Instead, “food waste” is the collective name for the food products discarded from the agro-food chain for commercial or aesthetic reasons, or because they are nearing their expiry date, and which are still edible and can potentially be destined for human or animal consumption and that, unless otherwise used, are destined to be disposed of. 

The Law is based on the awareness that surpluses are generated throughout the production chain and representatives of all the parties involved were heard during the approval process, both formally in the hearings and also informally on all occasions where this was possible, through hundreds of meetings held nationwide” explains Gadda. Already in the first year in which it came into force, the data provided by the operators reported an average rise in donations of 21% (with higher absolute values in the central northern area, considering the more widespread distribution of Third Sector Organizations and companies there, but with a very significant percentage rise in the south. 

The law also assigns value to the decisions of companies that freely choose not to put certain products on the market with the intention of donating them to the needy, making it possible to recover all the goods that lose their commercial value but are integral from a health and safety standpoint: we’re thinking about packs that cannot be sold individually, products that have exceeded the minimum storage time rather than foods not served at a wedding banquet or the restaurant of a cruise ship, as well as goods that have been seized but are suitable for consumption from a health and safety perspective. We need to work on the prevention aspect to reduce surplus food, but our challenge must be to increase the variety of the recovered products and multiply the number of donors, to meet the growing needs of people facing economic hardship” continues the advocate of the law. “In 2017, following a year of application, thanks to the ideas we received from the operators, we further extended the law, extending the range of goods that can be donated, simplifying the bureaucratic side and most of all extending the tax benefits to include donations in favor of all the third sector organizations registered in the National Unified Register which is being set up".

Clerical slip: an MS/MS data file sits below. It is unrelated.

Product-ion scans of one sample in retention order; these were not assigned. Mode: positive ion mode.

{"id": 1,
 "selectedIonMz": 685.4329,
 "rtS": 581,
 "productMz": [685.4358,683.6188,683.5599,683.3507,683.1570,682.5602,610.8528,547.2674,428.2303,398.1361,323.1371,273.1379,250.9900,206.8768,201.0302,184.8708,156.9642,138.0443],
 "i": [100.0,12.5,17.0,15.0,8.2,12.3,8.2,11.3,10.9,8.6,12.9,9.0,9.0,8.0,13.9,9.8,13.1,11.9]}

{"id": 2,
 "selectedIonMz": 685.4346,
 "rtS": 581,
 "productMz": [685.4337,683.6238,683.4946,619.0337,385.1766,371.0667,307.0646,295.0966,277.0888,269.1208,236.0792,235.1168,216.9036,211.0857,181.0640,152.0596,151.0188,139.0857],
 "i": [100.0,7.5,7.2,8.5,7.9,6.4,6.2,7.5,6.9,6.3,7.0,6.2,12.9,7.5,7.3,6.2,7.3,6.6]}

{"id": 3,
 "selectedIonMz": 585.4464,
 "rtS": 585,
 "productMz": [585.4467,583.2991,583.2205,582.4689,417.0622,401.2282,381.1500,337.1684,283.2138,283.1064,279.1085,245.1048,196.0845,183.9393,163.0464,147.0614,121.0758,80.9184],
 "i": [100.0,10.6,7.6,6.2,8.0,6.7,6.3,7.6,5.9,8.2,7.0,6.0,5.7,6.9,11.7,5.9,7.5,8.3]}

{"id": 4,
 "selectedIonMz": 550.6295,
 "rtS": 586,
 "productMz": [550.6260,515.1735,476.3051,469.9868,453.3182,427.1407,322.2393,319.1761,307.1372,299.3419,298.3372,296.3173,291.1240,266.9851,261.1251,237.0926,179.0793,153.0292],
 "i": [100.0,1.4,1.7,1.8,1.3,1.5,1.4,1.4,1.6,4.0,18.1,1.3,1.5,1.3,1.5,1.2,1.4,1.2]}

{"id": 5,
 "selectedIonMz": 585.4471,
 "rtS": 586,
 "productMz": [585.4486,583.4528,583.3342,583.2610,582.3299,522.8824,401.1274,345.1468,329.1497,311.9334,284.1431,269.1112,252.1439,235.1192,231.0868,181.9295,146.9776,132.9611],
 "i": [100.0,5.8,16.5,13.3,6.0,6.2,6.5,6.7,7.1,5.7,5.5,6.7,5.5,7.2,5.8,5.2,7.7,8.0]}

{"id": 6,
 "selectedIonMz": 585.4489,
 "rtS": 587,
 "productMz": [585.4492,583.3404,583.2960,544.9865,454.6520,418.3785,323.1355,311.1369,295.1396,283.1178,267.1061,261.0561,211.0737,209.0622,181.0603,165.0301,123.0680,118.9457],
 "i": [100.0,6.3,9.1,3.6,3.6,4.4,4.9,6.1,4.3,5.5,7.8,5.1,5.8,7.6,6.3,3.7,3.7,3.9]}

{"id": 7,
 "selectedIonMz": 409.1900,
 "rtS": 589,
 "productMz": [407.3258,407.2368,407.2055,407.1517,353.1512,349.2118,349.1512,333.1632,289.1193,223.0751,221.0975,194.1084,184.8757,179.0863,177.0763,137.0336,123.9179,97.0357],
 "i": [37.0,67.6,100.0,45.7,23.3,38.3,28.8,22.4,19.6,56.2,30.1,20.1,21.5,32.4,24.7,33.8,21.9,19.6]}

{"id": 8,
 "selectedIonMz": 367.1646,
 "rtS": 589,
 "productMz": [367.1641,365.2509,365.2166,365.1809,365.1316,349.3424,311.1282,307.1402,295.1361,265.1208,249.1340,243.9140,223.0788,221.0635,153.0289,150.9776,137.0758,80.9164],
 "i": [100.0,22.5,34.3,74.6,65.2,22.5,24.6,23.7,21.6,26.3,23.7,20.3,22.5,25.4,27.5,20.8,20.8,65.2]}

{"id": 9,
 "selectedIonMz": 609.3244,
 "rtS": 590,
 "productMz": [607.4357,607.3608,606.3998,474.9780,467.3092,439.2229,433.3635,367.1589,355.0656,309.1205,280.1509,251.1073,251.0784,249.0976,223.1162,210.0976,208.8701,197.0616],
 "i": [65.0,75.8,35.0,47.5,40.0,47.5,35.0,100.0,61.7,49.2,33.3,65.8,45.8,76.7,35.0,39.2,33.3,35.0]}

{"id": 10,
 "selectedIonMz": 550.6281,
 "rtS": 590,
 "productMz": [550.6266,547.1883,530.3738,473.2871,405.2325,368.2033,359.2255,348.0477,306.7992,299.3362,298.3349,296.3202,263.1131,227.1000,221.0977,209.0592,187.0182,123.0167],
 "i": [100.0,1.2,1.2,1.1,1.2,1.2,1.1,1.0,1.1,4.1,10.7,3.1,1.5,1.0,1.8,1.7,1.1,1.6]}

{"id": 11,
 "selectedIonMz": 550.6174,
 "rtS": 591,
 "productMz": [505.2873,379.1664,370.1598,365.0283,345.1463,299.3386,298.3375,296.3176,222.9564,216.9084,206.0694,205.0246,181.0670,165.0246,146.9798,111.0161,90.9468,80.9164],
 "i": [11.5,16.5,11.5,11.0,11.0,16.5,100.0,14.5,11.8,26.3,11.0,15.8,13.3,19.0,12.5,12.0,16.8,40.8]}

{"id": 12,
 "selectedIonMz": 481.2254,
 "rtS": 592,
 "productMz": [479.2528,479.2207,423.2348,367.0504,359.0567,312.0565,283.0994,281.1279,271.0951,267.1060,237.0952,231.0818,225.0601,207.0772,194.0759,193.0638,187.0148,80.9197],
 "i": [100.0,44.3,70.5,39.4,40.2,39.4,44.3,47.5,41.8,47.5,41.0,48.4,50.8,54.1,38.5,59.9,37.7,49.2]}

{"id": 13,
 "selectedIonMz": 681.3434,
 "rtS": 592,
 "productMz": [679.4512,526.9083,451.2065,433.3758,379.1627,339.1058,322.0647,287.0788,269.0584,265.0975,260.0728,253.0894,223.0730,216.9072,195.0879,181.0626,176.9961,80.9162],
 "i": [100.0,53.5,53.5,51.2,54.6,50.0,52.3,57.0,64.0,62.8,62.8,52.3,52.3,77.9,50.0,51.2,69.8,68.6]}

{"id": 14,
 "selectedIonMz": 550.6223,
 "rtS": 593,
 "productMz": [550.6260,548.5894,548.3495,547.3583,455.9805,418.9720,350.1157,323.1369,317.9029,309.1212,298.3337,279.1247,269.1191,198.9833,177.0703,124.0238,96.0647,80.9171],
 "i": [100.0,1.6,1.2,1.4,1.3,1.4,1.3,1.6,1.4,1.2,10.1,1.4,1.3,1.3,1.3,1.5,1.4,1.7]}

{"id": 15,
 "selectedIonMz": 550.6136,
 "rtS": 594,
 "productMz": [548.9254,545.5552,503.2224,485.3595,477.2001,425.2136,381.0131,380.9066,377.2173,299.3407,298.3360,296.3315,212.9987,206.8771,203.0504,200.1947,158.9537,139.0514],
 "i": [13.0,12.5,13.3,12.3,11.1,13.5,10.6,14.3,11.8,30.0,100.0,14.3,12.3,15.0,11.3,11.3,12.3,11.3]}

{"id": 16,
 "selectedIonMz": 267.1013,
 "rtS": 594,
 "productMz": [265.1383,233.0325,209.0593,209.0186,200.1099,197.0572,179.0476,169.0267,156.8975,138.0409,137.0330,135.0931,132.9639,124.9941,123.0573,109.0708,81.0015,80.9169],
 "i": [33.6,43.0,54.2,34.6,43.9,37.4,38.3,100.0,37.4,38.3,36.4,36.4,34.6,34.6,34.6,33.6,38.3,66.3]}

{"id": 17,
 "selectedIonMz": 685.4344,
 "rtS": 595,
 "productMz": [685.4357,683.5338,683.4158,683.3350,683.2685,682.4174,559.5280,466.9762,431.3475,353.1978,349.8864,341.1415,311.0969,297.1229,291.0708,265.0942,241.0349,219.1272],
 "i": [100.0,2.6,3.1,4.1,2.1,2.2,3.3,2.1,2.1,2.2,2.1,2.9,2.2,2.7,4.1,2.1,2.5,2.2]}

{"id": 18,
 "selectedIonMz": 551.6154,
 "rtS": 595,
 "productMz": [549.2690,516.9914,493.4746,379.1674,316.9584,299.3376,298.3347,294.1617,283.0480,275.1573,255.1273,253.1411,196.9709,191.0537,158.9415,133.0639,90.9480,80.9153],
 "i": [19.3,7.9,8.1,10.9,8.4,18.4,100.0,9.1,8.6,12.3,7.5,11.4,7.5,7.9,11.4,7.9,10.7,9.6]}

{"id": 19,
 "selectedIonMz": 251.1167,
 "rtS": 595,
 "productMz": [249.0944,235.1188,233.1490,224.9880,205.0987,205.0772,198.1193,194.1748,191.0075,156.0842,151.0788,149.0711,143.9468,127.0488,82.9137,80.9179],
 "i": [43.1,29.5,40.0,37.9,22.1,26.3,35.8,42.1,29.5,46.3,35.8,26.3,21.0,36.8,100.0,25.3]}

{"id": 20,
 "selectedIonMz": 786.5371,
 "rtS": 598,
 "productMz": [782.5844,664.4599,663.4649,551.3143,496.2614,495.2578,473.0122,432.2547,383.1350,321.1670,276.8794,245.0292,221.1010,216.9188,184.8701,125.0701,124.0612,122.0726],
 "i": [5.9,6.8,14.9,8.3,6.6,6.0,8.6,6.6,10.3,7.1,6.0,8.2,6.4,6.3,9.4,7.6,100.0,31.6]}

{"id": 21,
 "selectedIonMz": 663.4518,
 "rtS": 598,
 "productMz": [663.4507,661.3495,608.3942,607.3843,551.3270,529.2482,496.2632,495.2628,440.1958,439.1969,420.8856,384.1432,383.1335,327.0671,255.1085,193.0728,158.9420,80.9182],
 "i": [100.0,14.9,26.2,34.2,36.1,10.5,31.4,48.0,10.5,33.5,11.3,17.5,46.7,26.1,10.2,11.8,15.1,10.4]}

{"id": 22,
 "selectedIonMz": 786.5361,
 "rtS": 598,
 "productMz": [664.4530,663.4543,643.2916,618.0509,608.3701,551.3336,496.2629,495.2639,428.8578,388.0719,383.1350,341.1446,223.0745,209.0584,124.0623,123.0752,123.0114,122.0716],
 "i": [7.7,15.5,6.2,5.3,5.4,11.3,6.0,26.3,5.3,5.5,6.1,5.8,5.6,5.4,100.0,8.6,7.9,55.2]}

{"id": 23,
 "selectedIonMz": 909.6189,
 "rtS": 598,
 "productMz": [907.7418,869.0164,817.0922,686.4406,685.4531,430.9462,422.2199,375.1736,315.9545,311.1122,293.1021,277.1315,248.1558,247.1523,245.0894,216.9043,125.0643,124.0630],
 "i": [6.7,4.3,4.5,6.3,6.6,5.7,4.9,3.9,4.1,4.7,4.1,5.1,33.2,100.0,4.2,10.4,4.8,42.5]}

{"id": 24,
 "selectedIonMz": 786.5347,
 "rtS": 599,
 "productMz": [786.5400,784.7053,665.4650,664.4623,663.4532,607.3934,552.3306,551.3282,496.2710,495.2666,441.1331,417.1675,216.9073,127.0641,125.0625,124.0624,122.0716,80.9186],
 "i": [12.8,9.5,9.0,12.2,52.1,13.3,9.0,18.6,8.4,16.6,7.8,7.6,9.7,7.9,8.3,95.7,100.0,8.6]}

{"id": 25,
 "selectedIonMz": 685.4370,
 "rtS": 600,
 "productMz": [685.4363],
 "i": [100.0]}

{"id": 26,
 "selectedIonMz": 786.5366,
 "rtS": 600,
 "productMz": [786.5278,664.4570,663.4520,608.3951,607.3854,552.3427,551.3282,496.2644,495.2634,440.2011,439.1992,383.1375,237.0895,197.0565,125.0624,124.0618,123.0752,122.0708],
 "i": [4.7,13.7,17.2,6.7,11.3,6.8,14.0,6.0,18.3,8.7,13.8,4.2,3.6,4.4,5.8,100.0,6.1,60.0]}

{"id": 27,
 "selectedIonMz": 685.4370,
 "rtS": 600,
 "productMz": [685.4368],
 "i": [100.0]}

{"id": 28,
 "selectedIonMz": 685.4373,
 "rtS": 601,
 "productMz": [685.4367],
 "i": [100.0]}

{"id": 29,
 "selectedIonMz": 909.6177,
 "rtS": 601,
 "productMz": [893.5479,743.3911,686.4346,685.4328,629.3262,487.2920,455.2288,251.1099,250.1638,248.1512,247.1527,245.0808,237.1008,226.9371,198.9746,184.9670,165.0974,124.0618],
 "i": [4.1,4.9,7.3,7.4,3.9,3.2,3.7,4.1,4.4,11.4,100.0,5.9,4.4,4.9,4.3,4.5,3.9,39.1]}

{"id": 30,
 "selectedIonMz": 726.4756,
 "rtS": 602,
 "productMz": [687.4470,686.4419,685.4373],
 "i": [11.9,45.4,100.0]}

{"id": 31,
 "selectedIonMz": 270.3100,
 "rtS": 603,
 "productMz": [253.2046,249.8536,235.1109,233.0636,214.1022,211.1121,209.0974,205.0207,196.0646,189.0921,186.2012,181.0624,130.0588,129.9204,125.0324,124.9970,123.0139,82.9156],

The law has also had a positive educational effect, because it has encouraged all citizens to implement positive measures, such as making a more responsible purchase rather than good practices for using and storing foods. 

Streamlining the law

In Europe, other laws on this subject have been developed. Unlike the French approach, Italy has focused on streamlining the bureaucracy involved, removing the doubts in terms of interpretation that had characterized the phenomenon of recovery over the last few years and on offering tax benefits. This decision, shared with the operators and most of all with the world of volunteering, proved more effective than an approach based on imposition 

Law 166/2016 has drawn interest from many countries that still lack legislation regarding this issue. “The Italian recipe for eradicating waste and ensuring sustainable use of the resources has paved the way for many principles now the focus of the European Community, and this is something we can be proud of. Wasting our resources is futile, recovering them is in everyone’s interests” she concludes.